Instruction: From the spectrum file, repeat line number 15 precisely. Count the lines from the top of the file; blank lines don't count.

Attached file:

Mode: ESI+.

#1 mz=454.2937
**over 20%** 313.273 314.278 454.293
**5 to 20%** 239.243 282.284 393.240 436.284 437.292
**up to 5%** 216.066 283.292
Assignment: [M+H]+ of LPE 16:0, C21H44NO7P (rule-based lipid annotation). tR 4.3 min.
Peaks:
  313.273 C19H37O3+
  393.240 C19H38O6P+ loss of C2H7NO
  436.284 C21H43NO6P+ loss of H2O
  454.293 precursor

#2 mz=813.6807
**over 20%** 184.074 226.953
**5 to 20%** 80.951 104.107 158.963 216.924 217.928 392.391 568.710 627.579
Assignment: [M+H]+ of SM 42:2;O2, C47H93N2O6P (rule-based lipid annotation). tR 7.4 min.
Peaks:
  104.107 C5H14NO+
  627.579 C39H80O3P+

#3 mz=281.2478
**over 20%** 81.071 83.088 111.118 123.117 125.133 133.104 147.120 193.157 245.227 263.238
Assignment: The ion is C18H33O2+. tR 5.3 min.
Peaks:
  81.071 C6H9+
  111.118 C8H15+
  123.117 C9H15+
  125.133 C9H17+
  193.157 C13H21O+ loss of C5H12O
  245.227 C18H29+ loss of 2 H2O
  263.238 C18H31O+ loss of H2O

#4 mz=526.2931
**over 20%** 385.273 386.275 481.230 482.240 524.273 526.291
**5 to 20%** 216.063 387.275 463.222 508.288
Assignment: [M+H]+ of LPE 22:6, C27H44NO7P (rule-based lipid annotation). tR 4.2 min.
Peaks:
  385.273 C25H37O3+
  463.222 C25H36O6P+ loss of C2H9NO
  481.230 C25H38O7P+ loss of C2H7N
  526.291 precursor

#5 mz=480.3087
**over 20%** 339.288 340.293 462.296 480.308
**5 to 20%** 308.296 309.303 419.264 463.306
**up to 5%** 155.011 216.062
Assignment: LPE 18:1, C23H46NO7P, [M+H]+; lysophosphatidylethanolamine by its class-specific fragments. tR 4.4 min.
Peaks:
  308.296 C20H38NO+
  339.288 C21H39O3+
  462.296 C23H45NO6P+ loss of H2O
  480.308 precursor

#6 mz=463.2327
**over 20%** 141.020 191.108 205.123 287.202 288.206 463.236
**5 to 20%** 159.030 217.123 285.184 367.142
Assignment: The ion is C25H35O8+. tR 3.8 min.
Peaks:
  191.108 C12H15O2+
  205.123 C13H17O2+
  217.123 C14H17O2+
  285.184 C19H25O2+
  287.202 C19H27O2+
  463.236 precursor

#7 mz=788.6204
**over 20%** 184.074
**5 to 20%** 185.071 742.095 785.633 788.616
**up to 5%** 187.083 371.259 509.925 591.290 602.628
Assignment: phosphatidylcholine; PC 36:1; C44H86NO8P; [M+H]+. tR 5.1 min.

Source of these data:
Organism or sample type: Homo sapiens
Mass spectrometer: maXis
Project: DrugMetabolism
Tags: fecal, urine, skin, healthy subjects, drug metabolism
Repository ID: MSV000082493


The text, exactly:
Assignment: [M+H]+ of SM 42:2;O2, C47H93N2O6P (rule-based lipid annotation). tR 7.4 min.